Section of Taxation Publications
  VOL. 60
NO. 2
WINTER 2007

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Note: The following is an excerpt from the introduction to the article as published in The Tax Lawyer. Author citations have been omitted for brevity. Tax Section members may read the article in its entirety in Adobe Acrobat format.

SOLVING SECTION 734(b)
Leigh Osofsky*

* Associate, Fenwick and West LLP, Mountain View, California; Brown University, A.B., 2003; Stanford Law School, J.D., 2006

INTRODUCTION

The partnership tax contribution and distribution rules pursue a policy of maximum nonrecognition. Partners can move property in and out of partnerships with the least possible tax disincentive. This policy is essential to ensure efficient partnership formation and operation decisions.

However, the nonrecognition rules also allow partners to shift and defer gain. This threatens tax revenues and encourages inefficient transactions. Subchapter K has a number of contribution and distribution rules that serve as a backstop to the nonrecognition regime by curbing gain shifting and deferral.

Section 734(b) is one such rule. This section seeks to preserve the right amount of income upon distributions. Specifically, section 734(b) requires basis adjustments inside the partnership when a distributee partner recognizes gain or loss on distribution or when the distributee partner has to change the asset’s basis in her hands upon distribution.

A number of simple examples elucidate section 734(b)’s role. First, section 734(b) preserves the right amount of partnership income when a partner has to adjust an asset’s basis in her hands upon distribution. If partner A receives a liquidating distribution of Greenacre (which has an inside basis of $100) when A has an outside basis of $300, A must take a basis of $300 in Greenacre. This means that Greenacre’s basis has been increased by $200 in A’s hands. The partnership has evaded $200 of gain which could be deferred until all of the partners’ interests in the partnership are liquidated. Section 734(b) requires a downward adjustment of $200 basis points to an appropriate asset in the partnership to ensure that the partnership maintains the $200 of gain that has been evaded in Greenacre. Similarly, if partner A receives a liquidating distribution of Greenacre (which has an inside basis of $200) when A has an outside basis of 0, A must take a 0 basis in Greenacre. The partnership has failed to get credit for $200 of loss, a condition that could perpetuate until all of the partners’ interests are liquidated. Section 734(b) requires an upward adjustment of basis of $200 to an appropriate asset in the partnership to ensure that the partnership maintains the $200 of loss that has been evaded in Greenacre.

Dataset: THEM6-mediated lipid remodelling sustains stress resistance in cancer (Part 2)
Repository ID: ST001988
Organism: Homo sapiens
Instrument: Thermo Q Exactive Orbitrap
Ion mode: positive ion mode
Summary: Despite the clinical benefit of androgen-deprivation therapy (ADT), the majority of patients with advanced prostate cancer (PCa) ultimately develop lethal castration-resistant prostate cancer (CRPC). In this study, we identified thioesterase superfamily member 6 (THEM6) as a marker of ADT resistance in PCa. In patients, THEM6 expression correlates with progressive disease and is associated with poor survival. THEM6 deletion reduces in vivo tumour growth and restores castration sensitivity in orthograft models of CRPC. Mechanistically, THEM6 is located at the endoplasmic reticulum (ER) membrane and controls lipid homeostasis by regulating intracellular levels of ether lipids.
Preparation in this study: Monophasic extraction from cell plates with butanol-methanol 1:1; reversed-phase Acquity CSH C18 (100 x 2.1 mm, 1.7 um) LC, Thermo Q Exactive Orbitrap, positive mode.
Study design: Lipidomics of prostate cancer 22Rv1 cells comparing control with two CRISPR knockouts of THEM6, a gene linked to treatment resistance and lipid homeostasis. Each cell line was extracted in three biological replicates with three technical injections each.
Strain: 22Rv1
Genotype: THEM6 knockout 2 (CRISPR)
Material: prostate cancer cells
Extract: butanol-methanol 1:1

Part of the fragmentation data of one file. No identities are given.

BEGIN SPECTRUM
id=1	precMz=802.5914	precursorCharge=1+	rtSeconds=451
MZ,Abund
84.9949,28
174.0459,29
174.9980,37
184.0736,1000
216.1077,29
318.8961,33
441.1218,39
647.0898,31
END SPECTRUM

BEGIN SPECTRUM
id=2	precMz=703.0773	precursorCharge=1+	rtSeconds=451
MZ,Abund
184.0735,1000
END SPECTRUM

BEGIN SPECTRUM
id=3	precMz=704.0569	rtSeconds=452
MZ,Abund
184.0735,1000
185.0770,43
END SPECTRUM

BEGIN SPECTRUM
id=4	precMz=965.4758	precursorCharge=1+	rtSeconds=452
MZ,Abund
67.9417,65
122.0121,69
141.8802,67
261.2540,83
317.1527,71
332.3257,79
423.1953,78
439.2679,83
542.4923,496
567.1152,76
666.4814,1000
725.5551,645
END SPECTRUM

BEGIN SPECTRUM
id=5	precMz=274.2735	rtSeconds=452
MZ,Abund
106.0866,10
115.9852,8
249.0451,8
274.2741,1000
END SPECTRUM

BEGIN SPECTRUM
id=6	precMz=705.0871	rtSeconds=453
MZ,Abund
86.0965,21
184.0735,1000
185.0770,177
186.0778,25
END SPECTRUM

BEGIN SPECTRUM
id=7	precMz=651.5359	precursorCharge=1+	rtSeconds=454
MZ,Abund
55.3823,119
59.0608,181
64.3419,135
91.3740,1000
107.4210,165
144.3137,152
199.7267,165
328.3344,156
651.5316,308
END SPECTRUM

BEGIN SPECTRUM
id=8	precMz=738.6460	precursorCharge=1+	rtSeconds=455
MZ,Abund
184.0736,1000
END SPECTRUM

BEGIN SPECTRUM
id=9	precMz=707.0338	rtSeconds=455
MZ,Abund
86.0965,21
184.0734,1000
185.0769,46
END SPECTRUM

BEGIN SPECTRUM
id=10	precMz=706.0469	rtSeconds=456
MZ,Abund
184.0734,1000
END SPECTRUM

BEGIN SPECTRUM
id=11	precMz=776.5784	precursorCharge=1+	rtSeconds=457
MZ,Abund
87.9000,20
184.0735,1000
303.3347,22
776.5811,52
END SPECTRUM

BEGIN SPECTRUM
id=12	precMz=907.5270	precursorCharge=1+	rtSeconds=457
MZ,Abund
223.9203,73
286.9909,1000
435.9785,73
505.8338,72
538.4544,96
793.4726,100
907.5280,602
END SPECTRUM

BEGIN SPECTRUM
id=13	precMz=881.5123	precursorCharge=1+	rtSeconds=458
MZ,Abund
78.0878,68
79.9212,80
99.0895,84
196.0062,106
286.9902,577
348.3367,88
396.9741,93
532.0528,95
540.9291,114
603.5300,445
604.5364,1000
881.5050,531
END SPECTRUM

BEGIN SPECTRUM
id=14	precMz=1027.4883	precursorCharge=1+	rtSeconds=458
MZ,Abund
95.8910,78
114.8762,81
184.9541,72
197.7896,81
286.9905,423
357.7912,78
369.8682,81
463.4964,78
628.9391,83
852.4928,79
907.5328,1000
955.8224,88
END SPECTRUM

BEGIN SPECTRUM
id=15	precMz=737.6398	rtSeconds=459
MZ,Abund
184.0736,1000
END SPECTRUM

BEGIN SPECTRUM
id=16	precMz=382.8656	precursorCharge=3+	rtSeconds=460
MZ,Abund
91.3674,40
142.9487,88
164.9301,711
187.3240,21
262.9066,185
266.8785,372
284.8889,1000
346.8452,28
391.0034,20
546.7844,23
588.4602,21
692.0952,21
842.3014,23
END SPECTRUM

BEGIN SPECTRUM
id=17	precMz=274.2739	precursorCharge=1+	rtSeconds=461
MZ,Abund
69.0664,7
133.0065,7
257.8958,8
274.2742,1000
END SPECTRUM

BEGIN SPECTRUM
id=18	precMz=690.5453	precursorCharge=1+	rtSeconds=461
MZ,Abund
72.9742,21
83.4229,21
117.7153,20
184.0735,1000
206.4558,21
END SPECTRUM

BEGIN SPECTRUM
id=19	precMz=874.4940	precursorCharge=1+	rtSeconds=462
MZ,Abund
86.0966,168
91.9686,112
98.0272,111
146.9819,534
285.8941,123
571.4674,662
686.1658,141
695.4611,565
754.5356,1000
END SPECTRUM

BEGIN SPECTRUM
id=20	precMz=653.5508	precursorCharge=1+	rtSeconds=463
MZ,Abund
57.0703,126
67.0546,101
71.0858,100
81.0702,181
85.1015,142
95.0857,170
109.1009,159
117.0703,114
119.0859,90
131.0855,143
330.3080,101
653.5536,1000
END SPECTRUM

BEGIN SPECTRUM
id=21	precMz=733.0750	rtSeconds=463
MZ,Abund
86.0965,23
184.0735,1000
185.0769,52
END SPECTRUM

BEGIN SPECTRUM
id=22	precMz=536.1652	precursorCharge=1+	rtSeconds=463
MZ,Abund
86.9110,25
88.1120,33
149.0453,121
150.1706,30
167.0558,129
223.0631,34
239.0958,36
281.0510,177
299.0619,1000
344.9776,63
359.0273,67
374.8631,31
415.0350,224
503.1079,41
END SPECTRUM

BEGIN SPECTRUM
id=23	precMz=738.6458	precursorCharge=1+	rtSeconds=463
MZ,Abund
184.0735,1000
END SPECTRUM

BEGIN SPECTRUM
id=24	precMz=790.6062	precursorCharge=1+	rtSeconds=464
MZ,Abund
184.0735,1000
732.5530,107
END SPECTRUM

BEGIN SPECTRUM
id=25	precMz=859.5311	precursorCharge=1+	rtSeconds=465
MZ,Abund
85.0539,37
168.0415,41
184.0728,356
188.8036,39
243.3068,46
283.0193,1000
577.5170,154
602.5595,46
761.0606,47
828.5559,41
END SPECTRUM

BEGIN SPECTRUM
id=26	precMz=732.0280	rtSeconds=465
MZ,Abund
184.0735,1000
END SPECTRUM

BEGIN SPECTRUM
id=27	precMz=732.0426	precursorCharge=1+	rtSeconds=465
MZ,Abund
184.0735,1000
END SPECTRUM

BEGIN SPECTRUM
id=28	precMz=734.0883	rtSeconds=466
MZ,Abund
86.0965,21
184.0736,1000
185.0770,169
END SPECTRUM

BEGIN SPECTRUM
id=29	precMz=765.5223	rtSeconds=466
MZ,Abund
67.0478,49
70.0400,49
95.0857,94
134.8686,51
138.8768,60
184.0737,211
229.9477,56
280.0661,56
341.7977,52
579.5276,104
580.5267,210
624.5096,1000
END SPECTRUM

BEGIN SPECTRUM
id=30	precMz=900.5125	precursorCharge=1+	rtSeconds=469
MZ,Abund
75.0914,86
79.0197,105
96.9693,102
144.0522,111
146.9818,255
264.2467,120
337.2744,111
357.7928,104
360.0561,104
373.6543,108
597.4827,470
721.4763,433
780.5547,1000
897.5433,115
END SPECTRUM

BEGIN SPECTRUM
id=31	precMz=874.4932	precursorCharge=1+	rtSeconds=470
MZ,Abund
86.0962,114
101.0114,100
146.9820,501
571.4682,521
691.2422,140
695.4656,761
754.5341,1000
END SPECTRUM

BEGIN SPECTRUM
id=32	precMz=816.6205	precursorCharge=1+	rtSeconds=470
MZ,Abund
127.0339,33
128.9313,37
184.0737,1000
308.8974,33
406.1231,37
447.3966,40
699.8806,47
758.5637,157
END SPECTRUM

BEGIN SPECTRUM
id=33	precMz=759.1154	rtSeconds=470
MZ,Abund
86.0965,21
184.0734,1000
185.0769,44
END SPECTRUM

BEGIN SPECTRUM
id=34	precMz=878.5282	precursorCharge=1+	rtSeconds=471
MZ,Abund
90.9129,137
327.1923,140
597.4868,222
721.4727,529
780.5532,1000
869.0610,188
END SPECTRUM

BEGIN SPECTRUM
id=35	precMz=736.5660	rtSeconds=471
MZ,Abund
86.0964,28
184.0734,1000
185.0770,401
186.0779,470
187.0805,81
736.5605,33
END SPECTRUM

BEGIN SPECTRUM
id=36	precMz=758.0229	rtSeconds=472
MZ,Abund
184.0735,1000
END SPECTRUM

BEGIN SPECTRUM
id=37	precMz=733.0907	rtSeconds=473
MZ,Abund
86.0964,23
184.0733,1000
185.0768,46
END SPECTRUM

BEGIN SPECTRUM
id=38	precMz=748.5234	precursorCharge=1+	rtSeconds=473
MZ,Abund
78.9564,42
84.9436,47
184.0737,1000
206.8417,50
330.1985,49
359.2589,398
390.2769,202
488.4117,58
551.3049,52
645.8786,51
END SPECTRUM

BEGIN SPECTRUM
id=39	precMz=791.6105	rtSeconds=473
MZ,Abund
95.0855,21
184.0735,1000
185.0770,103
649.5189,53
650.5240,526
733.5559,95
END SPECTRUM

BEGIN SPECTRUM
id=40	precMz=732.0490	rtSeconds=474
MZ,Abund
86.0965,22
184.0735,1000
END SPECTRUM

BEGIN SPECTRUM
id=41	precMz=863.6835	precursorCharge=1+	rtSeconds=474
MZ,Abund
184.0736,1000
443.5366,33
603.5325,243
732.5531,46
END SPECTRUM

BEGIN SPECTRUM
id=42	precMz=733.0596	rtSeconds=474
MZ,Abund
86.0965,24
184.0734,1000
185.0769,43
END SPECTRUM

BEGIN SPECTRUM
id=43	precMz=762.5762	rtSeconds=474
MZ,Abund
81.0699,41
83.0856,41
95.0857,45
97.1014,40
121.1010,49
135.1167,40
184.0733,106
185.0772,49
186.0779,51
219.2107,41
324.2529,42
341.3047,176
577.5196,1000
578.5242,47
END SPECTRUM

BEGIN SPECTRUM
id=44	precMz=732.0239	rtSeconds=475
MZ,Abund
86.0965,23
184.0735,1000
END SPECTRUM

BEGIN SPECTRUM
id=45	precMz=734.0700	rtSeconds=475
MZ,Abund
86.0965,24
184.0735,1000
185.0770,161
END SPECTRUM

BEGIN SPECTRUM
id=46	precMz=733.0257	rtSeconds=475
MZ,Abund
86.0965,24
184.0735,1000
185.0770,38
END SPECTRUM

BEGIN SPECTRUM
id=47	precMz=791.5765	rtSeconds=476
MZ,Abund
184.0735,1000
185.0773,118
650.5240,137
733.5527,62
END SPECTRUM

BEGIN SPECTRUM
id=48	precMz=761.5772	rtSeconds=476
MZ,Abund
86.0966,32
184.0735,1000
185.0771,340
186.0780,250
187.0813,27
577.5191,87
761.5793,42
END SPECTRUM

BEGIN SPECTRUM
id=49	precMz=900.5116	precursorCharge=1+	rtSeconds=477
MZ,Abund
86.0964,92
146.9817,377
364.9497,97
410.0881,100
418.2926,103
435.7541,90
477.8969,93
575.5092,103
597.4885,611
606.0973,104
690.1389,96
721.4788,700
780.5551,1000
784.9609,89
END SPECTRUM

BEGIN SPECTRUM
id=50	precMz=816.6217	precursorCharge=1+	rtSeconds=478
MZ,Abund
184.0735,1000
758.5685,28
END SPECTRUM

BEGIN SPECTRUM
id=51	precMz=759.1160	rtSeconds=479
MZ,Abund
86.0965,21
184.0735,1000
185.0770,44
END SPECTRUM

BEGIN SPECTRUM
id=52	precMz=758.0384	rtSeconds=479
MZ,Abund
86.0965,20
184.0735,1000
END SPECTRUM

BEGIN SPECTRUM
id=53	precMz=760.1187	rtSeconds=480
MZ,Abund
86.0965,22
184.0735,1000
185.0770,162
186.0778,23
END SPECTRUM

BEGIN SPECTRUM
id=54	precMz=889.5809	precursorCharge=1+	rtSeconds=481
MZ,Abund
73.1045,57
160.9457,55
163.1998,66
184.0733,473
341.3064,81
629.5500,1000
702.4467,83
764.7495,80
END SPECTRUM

Second, section 734(b) preserves the right amount of partnership income when a partner recognizes gain or loss upon distribution. If partner A receives a liquidating distribution of $200 in cash when she has an outside basis of zero, she has to recognize $200 gain. The partnership had a basis of $200 in the cash, so $200 more gain is recognized by virtue of the distribution. Therefore, the partnership must raise the basis of an appropriate asset in the partnership by $200 to offset the extra $200 gain from the distribution. Similarly, if partner A receives a liquidating distribution of $200 in cash when she has an outside basis of $400, she has to recognize $200 loss. The partnership had a basis of $200 in the cash, so $200 more loss is recognized by virtue of the distribution. Therefore, the partnership must lower the basis of an appropriate asset in the partnership by $200 to offset the extra $200 loss from the distribution.